In a recent announcement by the Prime Minister the Government of Nepal declared its intention to prohibit both the cultivation of the opium poppy and the cannabis plant and the export of opium and cannabis. Legislation is to be introduced to this effect and measures are to be devised to assist farmers adversely affected by the bans. This is a welcome initiative and it will be particularly welcome to India, whose programme of gradual elimination of non-medical consumption of cannabis has been hampered by a heavy inflow of the drug in its several forms from Nepal in recent years.
By what means the new legislation is to be enforced has not yet been made clear. The task will be far from easy. The area of cultivation is extensive; the terrain is unfavourable to vehicular movement; the frontier with India is long and open, offering little impediment to smugglers; and the financial rewards of smuggling are large.
The Government has of its own accord sought technical assistance from the United Nations, first in drafting appropriate legislation and more recently in designing consequential measures such as crop substitution. In so doing it has demonstrated its resolve to make its new policy effective; but it would be unrealistic to suppose that success is attainable except by long, sustained effort over a number of years, having regard to the lure of easy gains which the natural facilities for smuggling in this region hold out to a farming population little above subsistence level.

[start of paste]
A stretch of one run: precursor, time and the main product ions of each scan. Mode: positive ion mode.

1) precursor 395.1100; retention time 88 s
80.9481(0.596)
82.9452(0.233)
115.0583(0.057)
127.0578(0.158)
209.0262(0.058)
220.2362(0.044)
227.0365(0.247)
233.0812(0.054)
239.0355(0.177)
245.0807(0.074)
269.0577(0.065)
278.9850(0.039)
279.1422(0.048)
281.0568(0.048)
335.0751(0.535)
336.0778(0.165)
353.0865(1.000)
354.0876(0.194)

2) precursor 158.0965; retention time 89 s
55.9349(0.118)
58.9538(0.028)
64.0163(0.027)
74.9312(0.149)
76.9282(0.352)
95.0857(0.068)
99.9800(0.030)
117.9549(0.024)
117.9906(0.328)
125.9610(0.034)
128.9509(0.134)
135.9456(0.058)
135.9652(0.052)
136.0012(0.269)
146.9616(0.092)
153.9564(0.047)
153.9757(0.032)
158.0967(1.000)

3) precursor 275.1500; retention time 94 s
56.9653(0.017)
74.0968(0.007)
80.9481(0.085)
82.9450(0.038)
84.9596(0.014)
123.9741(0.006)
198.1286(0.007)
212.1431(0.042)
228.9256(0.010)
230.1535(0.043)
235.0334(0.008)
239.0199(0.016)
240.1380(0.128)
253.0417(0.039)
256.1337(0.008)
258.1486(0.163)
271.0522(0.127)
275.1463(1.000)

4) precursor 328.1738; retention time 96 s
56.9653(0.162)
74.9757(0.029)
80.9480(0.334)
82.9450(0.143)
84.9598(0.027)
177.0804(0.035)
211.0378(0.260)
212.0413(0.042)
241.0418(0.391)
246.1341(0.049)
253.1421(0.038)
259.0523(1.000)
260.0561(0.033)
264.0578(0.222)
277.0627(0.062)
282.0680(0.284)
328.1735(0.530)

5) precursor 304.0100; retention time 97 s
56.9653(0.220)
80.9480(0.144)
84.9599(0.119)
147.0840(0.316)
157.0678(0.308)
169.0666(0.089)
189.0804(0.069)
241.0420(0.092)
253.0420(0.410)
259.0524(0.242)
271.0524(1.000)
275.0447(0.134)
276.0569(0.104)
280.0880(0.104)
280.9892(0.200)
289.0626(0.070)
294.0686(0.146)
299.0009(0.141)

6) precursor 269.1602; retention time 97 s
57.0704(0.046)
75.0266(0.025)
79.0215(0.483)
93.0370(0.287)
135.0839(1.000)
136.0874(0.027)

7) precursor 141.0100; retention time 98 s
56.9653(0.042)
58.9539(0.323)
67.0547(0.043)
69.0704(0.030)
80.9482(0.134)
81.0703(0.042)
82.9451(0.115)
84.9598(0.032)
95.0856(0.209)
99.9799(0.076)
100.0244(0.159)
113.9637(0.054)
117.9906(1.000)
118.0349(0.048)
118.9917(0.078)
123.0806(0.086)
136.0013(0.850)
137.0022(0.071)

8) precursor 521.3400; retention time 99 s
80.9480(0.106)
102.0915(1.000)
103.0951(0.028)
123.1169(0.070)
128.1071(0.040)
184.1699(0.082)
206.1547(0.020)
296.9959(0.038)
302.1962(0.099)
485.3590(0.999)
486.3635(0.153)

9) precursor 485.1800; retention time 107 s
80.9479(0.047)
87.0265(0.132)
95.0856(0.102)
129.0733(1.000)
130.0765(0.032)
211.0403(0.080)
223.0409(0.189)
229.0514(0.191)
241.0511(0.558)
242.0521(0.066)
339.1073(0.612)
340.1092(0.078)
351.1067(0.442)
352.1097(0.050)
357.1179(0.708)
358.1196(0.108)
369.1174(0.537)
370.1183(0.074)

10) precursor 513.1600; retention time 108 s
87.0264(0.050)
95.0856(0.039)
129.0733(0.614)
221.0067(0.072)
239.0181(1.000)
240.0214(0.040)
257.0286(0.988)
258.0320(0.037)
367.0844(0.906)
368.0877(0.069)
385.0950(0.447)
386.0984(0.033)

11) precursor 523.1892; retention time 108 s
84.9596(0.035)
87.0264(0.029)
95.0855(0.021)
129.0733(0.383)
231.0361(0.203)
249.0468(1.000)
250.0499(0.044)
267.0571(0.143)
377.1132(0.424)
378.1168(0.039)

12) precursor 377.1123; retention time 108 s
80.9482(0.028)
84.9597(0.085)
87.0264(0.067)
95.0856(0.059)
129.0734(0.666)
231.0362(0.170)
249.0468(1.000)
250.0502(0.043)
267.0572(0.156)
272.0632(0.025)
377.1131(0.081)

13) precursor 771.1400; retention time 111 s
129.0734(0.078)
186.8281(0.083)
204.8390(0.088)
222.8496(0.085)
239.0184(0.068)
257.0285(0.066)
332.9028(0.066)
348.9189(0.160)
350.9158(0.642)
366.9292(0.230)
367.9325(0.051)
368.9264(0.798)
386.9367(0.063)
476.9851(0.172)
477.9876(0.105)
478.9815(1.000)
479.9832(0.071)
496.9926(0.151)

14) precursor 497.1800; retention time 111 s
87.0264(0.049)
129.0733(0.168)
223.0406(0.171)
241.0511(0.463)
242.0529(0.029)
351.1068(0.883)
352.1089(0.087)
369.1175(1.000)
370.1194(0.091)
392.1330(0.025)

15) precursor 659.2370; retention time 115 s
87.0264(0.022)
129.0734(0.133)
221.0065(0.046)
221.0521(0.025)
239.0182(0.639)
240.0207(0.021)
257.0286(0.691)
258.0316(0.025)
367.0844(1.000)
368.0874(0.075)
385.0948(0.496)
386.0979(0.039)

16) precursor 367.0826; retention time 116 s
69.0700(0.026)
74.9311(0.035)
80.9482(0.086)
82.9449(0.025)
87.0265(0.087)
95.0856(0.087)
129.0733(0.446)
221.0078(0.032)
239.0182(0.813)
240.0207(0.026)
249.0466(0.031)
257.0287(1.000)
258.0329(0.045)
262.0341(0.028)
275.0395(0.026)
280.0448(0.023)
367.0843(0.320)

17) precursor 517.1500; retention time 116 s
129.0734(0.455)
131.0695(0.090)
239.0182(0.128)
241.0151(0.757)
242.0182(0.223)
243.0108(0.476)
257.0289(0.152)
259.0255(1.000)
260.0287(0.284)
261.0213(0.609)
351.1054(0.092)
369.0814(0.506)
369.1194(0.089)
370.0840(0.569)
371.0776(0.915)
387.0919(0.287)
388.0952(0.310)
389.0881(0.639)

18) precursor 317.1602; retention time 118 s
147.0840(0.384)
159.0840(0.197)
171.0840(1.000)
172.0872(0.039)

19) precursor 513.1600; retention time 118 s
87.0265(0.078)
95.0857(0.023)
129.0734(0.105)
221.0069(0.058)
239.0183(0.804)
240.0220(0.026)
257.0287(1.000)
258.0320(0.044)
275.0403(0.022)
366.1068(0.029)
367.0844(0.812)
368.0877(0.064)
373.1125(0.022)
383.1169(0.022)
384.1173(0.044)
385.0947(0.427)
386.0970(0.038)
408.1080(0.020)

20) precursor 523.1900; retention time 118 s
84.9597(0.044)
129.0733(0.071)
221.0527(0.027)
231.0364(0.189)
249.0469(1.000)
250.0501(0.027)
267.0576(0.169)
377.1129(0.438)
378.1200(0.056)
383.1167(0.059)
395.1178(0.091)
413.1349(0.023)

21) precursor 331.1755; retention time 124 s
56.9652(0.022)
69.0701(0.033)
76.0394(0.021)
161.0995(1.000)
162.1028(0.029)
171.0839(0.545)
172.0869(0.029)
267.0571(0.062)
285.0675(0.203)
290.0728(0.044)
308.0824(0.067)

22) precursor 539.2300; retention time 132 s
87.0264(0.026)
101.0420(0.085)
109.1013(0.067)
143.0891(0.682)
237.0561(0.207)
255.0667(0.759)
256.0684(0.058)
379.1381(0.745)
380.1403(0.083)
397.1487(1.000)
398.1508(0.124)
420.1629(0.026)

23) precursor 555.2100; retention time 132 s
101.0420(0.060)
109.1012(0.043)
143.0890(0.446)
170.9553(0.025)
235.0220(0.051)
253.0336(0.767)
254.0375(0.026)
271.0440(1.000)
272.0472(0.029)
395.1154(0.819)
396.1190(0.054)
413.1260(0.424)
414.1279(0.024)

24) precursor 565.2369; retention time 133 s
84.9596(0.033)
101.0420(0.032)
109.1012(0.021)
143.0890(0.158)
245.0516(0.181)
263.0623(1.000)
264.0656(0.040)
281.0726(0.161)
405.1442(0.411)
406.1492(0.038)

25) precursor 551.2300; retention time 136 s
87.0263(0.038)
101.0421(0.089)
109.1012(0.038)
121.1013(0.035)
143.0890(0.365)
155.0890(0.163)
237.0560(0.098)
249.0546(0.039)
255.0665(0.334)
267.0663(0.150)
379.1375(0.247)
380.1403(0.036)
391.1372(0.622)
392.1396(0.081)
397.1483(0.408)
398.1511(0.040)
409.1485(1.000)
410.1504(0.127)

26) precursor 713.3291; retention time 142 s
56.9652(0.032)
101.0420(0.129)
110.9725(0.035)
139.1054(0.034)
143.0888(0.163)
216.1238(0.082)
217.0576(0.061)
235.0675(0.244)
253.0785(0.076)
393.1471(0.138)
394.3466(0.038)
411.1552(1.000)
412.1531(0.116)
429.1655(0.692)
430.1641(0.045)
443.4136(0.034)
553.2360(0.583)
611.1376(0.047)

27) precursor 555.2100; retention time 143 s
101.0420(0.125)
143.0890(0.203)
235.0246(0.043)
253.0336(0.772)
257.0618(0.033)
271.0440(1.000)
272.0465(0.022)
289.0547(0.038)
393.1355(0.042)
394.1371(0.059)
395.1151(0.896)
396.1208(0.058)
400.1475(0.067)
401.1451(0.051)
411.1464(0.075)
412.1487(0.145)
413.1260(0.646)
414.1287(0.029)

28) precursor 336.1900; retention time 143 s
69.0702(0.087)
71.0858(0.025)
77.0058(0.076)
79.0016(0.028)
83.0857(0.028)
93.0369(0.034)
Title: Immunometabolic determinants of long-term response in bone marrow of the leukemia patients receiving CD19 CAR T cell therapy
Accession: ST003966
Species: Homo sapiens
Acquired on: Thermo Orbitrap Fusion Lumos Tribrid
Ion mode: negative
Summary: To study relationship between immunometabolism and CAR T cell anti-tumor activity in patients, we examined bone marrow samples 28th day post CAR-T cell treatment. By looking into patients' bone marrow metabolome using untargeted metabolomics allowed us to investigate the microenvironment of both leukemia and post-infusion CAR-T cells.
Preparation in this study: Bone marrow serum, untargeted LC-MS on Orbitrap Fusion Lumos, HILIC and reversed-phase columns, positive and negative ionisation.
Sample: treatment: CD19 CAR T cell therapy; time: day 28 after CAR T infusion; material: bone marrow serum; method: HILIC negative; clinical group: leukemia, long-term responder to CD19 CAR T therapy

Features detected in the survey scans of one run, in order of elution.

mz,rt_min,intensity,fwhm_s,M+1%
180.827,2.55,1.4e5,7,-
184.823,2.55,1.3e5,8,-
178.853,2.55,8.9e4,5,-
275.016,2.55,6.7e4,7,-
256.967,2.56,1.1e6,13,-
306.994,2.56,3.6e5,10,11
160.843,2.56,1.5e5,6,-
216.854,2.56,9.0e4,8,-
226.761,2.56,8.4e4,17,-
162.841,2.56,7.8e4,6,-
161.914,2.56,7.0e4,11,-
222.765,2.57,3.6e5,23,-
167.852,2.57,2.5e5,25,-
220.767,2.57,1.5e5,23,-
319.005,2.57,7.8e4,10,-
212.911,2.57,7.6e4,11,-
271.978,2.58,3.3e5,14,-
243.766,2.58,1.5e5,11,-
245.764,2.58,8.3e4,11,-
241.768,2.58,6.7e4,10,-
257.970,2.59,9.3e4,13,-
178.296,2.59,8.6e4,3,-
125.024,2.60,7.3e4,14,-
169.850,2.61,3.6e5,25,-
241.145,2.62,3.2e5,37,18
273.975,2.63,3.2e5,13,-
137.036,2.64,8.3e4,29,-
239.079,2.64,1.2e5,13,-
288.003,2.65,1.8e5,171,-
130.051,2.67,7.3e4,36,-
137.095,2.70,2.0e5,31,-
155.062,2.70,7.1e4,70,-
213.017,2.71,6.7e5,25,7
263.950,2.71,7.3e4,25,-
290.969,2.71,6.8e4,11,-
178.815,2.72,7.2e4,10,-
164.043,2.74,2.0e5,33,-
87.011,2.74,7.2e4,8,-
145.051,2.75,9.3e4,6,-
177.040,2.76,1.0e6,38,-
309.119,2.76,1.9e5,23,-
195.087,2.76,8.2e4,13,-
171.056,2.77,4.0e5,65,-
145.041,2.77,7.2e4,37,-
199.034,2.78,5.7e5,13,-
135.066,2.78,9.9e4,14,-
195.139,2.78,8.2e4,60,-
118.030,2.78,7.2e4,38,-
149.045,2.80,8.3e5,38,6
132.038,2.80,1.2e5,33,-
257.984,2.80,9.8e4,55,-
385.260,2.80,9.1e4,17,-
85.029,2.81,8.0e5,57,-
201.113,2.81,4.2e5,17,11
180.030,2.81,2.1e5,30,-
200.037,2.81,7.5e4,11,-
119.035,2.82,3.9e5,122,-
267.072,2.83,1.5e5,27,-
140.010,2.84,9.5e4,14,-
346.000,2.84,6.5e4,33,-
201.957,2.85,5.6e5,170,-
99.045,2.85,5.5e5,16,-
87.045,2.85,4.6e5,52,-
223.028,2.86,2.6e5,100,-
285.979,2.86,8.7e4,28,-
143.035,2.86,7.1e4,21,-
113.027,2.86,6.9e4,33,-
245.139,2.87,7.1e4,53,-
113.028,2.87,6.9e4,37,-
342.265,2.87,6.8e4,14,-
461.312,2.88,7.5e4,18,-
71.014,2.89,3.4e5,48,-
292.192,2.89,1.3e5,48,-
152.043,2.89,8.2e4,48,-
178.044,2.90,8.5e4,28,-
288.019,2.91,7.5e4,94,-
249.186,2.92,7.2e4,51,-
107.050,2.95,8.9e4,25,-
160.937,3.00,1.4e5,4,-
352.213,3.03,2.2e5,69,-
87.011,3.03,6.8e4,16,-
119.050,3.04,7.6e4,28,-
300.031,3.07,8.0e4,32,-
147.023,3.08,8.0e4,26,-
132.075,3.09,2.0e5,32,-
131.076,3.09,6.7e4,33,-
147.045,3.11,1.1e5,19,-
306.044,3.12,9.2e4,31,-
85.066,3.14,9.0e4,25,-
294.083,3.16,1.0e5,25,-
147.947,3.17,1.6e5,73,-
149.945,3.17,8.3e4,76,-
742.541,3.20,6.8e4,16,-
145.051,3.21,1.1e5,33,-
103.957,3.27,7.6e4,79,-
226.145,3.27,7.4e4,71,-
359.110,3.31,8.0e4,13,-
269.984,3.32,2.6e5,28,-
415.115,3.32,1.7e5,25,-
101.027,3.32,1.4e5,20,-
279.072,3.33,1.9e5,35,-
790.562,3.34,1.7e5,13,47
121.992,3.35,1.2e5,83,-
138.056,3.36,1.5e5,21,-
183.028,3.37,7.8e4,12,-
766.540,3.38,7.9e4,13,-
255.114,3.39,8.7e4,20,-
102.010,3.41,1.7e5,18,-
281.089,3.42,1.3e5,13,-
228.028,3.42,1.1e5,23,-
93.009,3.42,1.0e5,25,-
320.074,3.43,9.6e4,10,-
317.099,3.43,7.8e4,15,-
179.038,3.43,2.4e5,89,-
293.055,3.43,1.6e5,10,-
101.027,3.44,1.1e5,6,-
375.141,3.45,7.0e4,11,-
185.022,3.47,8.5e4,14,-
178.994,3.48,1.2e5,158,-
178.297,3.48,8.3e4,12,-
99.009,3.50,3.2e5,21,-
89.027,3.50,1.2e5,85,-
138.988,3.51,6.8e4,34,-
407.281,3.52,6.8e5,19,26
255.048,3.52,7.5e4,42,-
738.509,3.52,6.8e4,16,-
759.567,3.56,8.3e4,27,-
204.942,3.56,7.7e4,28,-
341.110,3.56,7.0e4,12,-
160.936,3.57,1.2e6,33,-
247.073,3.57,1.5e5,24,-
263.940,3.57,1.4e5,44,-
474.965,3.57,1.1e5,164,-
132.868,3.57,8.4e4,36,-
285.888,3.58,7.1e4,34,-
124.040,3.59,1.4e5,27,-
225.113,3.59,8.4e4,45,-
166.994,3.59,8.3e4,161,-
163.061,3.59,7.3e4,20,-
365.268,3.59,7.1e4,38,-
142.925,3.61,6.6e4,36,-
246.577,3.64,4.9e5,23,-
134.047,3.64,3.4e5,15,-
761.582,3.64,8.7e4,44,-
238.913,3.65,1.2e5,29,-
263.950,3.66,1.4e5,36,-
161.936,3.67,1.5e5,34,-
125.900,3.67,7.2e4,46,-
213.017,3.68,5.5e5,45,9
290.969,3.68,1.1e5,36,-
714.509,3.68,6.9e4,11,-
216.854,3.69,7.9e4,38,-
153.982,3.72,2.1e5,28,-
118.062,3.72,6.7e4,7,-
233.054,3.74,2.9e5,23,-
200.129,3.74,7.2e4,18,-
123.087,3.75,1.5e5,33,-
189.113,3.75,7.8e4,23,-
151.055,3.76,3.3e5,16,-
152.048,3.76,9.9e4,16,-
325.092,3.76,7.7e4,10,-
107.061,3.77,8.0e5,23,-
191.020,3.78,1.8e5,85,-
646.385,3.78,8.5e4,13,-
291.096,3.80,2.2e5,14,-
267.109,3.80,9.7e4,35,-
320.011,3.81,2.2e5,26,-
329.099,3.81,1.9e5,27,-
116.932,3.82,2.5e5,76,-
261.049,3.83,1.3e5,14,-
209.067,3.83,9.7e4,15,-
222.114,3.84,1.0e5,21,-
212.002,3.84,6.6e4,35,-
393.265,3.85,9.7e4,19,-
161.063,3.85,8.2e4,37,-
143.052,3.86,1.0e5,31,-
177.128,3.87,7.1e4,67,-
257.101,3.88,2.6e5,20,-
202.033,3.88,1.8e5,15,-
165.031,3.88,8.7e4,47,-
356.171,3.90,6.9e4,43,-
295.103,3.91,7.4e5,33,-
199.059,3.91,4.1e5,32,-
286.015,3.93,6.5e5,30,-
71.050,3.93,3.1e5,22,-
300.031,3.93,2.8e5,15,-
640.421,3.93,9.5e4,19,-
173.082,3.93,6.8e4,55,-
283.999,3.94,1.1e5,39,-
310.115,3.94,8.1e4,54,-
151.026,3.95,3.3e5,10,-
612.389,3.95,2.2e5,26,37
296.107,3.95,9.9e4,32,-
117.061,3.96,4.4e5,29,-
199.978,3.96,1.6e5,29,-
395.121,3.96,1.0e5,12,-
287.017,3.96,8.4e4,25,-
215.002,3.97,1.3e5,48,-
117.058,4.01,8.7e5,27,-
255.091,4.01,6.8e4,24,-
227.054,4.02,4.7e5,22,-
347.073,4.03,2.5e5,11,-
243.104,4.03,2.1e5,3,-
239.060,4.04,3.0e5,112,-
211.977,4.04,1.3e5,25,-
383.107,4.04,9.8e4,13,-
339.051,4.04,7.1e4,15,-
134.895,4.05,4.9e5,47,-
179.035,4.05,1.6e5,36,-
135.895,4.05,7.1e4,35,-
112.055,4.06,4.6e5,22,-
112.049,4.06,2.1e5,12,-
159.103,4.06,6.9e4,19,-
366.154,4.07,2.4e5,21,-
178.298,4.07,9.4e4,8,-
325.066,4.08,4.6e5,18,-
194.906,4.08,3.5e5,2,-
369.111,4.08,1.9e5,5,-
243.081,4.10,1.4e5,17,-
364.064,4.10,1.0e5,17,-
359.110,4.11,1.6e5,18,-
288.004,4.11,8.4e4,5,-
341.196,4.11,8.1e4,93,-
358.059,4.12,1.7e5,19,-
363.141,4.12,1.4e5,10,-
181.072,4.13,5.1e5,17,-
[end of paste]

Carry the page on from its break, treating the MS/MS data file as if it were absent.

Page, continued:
Opium has been produced in this part of South-East Asia for generations, but at first this production had little more than local significance, being mainly for consumption by the producers themselves as a household remedy for natural ailments such as intestinal disorders. As time passed some of it began to find its way into illicit channels, despite the difficulties of transport in what was then for the most part an undeveloped and sparsely inhabited region of hill and forest.
In recent times, however, the area surrounding the conjunction of the frontiers of these three countries has become a major source of illicit supply by reason of a combination of factors including the growing world demand, the shrinking of supplies from Turkey, the presence in this area of guerilla groups supporting themselves from the proceeds of various forms of contraband and the continuing armed conflict in South-East Asia. Not only has the supply of illicit opium been greatly expanded, factories have also sprung up for its conversion into morphine and heroin, which can be carried more easily and with less risk of detection.
The situation is thus compounded of rural poverty, social disturbance and political unrest, as well as individual cupidity and the other usual ingredients of contraband traffic. So complex and deep-seated a problem cannot be easily or quickly resolved. Remedies have to be sought firstly in effective containment by co-ordinated operations of the three national preventive forces, coupled with long-term measures for rural uplift, medical treatment of drug-dependent persons and a rise in the general level of education.